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Insurance Defense

The Bowles Rice Insurance Defense Practice Group aggressively defends insureds in third-party liability cases, and skillfully represents insurers in first party actions, including uninsured and underinsured claims, coverage disputes, excess exposure claims and extra-contractual liability claims. Our attorneys have decades of experience representing insureds and insurers. We have tried hundreds of cases to verdict, and have successfully resolved countless others through mediation. Representative matters include:

  • Automobile Accident Defense
  • Premises Liability Claims (Slip & Falls)
  • Accident, Fire, Extended Coverage, Homeowners Insurance Claims
  • Uninsured Motorist, Underinsured Motorist Claims
  • Extra Contractual Liability (Unfair Trade Practices / Bad Faith)
  • Coverage Opinions
  • Insurance Coverage Disputes
  • Declaratory Judgment Actions
  • Comprehensive General Liability Policy (CGL Policy) Claims
  • Oilfield (Oil & Gas) Damage and Injury Claims
  • Professional Liability
  • Errors and Omissions
  • Medical Malpractice Liability
  • Legal Malpractice Liability
  • Municipal & Political Subdivision Claims
  • Transportation & Federal Motor Carrier Act Claims (Commercial Trucking)
  • West Virginia Insurance Commission Claims

The Bowles Rice Insurance Defense Practice Group represents some of the largest insurance companies and carriers in the United States. Currently, we are defending more than 100 active automobile claims, and numerous homeowner claims and commercial business claims. We have pending matters for more than 125 different insurance companies. In more complex matters, we have defended insureds in defective construction and design claims, catastrophic fire claims, geotechnical failures, and professional negligence. We are familiar with all aspects of insurance defense, no matter the issue or the type of claim.

Bowles Rice holds an AV Rating from Martindale-Hubbell. Members of the Bowles Rice Insurance Defense Practice Group are listed on many insurance panels. The firm is listed in AM Best’s Register of Approved Insurance Lawyers. Individual members of the groups are listed in the Best Lawyers in America, Chambers USA and Super Lawyers.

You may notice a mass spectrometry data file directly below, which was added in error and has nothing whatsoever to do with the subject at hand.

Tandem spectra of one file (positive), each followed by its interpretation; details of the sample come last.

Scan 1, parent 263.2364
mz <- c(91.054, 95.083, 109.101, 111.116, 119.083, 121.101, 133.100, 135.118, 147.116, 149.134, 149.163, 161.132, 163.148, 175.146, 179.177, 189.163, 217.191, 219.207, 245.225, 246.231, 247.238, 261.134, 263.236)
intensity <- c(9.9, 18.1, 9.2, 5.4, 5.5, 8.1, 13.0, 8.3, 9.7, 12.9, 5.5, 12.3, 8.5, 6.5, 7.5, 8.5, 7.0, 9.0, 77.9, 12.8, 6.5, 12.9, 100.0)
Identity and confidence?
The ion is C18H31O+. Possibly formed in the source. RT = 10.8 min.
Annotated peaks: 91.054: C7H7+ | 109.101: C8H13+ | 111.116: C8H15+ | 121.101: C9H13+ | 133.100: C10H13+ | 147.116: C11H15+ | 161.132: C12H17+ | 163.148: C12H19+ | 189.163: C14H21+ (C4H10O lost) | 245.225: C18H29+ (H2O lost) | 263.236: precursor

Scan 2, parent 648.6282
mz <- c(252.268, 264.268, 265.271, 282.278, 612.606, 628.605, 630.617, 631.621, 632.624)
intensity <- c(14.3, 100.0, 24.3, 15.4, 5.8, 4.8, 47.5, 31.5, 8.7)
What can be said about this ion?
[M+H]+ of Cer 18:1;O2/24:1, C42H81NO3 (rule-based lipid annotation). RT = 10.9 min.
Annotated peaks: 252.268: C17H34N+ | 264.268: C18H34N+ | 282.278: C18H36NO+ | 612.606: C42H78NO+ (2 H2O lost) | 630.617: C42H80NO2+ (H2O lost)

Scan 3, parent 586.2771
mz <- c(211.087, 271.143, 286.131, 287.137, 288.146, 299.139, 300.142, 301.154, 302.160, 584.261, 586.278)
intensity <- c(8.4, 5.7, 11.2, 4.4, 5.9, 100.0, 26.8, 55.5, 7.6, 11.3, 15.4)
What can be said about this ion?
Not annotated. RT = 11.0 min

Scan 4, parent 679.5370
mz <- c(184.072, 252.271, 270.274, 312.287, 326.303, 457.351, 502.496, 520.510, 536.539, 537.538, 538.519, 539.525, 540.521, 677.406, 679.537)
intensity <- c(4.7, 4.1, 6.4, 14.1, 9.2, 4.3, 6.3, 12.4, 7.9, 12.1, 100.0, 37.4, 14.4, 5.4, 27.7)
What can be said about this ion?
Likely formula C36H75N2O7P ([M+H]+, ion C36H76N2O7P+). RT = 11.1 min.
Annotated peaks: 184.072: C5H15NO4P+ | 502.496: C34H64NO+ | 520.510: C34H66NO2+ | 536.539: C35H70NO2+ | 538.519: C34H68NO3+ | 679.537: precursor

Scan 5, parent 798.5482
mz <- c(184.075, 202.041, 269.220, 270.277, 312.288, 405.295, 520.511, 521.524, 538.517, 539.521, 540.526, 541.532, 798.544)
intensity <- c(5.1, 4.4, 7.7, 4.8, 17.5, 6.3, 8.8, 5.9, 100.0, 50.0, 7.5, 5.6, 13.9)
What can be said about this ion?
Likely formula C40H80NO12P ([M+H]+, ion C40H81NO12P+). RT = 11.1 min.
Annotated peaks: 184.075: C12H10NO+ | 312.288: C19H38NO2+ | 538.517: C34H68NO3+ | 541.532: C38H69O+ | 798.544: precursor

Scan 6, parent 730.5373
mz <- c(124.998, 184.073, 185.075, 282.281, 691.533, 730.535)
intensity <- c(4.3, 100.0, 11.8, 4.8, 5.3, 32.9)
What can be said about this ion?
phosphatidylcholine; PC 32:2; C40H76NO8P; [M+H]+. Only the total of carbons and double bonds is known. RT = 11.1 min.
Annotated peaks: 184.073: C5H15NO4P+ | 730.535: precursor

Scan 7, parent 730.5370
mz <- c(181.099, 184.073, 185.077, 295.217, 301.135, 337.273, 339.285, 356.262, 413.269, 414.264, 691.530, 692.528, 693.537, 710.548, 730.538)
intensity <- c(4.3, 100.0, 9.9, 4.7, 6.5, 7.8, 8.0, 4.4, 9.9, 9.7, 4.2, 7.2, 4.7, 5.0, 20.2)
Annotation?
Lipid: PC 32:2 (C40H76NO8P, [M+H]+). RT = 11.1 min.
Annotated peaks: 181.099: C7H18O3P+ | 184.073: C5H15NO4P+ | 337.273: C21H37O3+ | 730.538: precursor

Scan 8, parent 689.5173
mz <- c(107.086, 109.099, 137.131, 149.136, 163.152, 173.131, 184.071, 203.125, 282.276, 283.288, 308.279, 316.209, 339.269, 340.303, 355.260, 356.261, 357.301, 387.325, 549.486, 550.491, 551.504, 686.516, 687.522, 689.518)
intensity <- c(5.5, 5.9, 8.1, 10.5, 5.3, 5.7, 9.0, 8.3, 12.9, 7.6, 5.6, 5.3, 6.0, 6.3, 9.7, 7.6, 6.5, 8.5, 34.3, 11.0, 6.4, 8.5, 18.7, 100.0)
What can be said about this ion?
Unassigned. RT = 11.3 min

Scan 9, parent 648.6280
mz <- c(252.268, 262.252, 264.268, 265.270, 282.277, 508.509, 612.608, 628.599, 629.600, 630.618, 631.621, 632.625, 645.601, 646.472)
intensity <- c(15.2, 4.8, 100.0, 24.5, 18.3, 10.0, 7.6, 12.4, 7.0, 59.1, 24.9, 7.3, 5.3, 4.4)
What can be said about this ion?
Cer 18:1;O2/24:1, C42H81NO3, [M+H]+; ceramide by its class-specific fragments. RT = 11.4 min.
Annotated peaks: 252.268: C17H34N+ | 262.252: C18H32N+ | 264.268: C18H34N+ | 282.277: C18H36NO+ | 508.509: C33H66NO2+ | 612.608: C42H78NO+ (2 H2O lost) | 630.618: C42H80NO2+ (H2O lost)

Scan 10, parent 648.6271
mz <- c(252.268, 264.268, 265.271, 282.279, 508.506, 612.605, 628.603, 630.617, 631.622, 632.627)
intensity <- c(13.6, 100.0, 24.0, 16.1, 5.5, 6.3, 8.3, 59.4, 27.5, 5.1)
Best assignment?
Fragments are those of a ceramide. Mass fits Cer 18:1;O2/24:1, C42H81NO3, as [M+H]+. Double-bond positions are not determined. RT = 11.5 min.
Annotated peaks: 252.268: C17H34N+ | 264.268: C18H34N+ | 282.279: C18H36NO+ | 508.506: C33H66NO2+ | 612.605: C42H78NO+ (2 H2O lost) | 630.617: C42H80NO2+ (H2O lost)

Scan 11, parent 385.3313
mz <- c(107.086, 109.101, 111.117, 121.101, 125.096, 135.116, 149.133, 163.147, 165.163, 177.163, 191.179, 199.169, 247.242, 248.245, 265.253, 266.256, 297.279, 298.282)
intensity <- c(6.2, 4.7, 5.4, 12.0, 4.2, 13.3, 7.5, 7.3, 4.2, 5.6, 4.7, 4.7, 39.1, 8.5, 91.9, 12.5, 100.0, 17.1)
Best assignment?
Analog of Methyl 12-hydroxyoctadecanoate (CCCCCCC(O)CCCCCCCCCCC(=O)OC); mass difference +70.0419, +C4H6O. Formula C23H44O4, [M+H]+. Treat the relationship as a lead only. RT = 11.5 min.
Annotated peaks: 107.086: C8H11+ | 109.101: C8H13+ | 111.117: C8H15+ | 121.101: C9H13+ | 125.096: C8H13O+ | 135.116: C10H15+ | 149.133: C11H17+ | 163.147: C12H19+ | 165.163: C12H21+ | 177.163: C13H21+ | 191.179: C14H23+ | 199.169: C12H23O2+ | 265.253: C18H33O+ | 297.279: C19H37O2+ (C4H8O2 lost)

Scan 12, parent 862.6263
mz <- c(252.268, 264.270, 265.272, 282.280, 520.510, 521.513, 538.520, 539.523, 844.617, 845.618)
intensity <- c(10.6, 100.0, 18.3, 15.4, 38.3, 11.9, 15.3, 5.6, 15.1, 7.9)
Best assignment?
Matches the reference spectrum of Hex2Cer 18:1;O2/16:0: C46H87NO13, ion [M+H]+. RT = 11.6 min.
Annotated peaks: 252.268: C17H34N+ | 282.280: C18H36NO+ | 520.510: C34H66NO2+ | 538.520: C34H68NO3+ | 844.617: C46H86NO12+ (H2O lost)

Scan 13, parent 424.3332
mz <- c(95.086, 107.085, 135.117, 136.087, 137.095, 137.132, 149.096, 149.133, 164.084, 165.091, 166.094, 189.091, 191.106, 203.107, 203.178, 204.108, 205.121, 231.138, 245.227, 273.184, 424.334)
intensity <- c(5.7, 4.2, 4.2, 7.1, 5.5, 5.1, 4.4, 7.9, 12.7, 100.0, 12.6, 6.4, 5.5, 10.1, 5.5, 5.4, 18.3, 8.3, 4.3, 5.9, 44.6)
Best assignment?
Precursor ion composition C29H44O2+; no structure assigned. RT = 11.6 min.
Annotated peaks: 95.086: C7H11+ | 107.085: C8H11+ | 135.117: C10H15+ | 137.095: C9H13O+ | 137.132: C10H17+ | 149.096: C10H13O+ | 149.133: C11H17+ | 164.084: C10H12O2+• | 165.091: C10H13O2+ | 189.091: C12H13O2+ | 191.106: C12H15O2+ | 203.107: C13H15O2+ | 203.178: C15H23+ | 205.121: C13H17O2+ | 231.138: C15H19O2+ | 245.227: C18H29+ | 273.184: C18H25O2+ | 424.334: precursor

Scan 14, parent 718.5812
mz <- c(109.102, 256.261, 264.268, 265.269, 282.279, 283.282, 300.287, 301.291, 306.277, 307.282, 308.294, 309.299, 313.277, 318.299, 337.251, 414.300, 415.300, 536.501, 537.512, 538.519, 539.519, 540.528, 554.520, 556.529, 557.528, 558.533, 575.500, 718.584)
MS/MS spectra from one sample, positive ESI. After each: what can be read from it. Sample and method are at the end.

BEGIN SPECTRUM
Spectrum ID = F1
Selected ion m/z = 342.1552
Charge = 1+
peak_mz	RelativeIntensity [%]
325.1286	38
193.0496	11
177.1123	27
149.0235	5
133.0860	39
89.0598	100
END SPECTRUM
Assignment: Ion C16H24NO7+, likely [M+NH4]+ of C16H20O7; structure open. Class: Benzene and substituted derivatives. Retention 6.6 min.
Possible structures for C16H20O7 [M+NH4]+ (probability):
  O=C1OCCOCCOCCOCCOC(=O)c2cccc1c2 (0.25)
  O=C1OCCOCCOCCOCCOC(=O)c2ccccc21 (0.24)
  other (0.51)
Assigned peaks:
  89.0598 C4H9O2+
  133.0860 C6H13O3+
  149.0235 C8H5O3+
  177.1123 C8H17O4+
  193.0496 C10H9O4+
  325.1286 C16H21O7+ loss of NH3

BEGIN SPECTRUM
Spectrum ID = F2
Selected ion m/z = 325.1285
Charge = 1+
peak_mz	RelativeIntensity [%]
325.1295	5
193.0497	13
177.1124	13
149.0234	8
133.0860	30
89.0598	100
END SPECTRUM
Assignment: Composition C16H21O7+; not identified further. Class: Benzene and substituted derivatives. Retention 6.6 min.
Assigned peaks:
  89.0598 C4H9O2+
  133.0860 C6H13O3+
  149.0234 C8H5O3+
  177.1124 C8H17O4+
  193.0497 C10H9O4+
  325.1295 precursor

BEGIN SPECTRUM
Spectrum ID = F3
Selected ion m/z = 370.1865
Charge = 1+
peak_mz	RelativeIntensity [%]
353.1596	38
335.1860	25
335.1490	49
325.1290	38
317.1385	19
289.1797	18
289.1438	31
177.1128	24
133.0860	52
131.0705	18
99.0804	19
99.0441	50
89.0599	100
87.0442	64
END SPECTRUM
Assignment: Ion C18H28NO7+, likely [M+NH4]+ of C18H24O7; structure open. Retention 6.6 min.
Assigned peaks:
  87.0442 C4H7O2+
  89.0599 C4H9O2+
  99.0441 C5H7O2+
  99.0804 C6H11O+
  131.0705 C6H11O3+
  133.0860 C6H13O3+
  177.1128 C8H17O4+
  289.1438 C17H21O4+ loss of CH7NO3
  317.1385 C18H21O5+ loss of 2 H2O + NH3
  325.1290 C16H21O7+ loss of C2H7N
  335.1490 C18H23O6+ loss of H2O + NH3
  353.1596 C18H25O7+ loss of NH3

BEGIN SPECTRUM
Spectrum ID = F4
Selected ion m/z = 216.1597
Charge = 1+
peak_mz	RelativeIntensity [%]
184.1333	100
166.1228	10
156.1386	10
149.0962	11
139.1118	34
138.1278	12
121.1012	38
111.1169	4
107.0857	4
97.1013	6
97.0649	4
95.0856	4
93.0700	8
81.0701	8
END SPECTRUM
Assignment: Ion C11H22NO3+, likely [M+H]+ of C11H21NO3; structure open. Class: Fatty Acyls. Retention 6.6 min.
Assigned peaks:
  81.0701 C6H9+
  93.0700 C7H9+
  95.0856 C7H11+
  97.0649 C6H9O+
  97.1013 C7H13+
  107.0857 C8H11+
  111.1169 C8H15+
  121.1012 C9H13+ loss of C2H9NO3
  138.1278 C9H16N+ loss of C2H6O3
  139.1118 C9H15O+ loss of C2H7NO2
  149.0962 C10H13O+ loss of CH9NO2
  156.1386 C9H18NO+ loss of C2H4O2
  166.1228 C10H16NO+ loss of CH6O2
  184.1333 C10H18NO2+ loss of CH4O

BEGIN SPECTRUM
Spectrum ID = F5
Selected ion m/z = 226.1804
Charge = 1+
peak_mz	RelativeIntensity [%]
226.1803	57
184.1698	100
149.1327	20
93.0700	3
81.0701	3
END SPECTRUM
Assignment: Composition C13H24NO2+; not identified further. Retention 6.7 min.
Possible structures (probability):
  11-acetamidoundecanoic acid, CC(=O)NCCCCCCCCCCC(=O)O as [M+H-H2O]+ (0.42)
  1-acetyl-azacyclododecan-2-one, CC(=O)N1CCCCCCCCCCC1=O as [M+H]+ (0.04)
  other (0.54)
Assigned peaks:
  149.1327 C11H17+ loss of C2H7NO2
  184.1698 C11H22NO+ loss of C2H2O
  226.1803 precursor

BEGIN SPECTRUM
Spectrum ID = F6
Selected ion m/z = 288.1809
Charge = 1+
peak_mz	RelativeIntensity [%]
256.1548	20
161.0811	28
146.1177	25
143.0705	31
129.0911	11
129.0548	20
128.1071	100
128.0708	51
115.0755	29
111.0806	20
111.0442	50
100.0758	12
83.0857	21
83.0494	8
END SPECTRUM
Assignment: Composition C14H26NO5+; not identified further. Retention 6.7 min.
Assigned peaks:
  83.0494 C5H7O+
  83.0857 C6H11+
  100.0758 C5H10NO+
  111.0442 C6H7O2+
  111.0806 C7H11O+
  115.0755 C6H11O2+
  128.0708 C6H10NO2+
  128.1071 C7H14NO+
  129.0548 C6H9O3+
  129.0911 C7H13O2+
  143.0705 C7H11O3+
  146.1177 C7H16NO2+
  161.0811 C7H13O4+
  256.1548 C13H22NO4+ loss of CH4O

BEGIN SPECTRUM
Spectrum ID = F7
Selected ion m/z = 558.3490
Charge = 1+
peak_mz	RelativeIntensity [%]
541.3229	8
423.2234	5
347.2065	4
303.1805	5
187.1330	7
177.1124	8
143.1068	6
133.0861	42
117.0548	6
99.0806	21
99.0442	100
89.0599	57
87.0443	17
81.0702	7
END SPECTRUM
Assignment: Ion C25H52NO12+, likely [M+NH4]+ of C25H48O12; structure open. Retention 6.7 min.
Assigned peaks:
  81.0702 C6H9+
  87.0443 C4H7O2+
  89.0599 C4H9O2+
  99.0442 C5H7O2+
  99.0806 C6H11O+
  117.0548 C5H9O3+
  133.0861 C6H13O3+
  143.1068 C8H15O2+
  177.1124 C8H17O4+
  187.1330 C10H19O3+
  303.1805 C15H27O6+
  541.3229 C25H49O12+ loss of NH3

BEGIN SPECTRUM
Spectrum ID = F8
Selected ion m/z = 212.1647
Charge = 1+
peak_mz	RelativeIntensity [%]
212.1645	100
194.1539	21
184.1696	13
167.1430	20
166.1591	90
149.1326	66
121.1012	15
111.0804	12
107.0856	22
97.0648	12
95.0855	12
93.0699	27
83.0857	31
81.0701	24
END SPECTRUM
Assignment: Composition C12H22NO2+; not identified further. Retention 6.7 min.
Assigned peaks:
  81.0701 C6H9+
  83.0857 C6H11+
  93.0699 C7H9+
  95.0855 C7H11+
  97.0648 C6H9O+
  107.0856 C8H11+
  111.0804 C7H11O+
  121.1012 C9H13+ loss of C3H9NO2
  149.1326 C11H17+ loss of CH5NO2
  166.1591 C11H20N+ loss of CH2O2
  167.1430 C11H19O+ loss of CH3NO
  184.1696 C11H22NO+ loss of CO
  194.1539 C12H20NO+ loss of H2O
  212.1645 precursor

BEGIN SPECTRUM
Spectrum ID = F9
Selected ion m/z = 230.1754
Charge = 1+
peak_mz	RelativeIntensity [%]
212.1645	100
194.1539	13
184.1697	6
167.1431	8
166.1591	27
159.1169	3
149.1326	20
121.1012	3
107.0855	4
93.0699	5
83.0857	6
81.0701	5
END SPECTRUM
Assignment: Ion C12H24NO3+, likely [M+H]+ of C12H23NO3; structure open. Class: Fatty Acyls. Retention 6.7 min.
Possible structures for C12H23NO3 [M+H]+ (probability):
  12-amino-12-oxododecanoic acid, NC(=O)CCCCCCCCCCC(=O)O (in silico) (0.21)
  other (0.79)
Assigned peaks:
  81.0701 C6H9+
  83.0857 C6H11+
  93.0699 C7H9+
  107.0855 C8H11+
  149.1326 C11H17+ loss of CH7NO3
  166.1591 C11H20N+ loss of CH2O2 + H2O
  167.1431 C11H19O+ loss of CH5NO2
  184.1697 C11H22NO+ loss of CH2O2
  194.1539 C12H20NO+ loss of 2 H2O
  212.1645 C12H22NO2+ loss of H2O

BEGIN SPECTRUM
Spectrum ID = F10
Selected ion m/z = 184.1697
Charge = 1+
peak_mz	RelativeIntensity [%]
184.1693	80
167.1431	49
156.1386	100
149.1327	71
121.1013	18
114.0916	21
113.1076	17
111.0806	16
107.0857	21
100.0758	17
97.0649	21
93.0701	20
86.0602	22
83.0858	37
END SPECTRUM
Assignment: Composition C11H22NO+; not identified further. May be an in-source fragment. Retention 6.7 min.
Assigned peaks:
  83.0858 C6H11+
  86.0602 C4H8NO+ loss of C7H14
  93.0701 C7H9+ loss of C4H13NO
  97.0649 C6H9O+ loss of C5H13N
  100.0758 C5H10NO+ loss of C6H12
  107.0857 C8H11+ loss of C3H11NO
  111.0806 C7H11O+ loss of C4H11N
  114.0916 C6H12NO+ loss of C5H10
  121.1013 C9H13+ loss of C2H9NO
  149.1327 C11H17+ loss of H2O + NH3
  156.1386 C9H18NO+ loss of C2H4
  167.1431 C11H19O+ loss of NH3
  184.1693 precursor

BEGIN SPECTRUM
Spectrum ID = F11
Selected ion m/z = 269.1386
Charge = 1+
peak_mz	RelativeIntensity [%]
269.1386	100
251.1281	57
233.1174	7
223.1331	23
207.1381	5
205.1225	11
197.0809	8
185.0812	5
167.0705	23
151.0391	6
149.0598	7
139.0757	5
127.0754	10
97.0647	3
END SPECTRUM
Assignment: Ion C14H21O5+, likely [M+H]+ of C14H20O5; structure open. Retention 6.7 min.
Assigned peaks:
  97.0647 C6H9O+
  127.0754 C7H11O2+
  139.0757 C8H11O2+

The Bowles Rice Insurance Defense Practice Group is committed to vigorously representing its clients in an ethical, efficient and cost effective manner. We are familiar with case budgeting, status reporting, billing and management guidelines and cost controls. Our fees are competitive with other firms in this practice area. Size is our strength, not a handicap. Measured on a four-square rating system, our time to case conclusion versus overall fees consistently rates A+. Our technology is second to none, providing a paperless work environment, electronic billing, access to over two million work-product documents and digital document access via our internet-based ClientNet . We believe that through the use of proactive case plans and client driven litigation strategies we enable our clients to achieve their litigation goals. Our firm mission is “to strive for our clients’ success as our own.” Our ultimate goal is to achieve excellence – from our client’s perspective.

Reported West Virginia Supreme Court Decisions:

  • Beachum v. White, WL 3185152 (2013)

    Estate of passenger, who died after jumping from driver's vehicle while arguing with him, brought action against driver.  The West Virginia Supreme Court of Appeals ruled it was inadmissible hearsay to play the video-recorded interview of the Defendant by the Sheriff in rebuttal to Plaintiff’s case.

  • Sparks v. Groves, WL 3184920 (2013)

    Plaintiff brought action after his home-constructed dune buggy was rear-ended by pickup truck.  Mr. Mohler obtained a jury verdict in favor of the defendant, and convinced the Circuit Court to deny Plaintiff’s Motion for a new trial.  Jury verdict was upheld by West Virginia Supreme Court of Appeals, and found the testimony by the deputy sheriff that a dune buggy was not roadworthy due to improper lighting was proper testimony.

  • Courtney v. Elias, 2012 WL 3055448 (2012)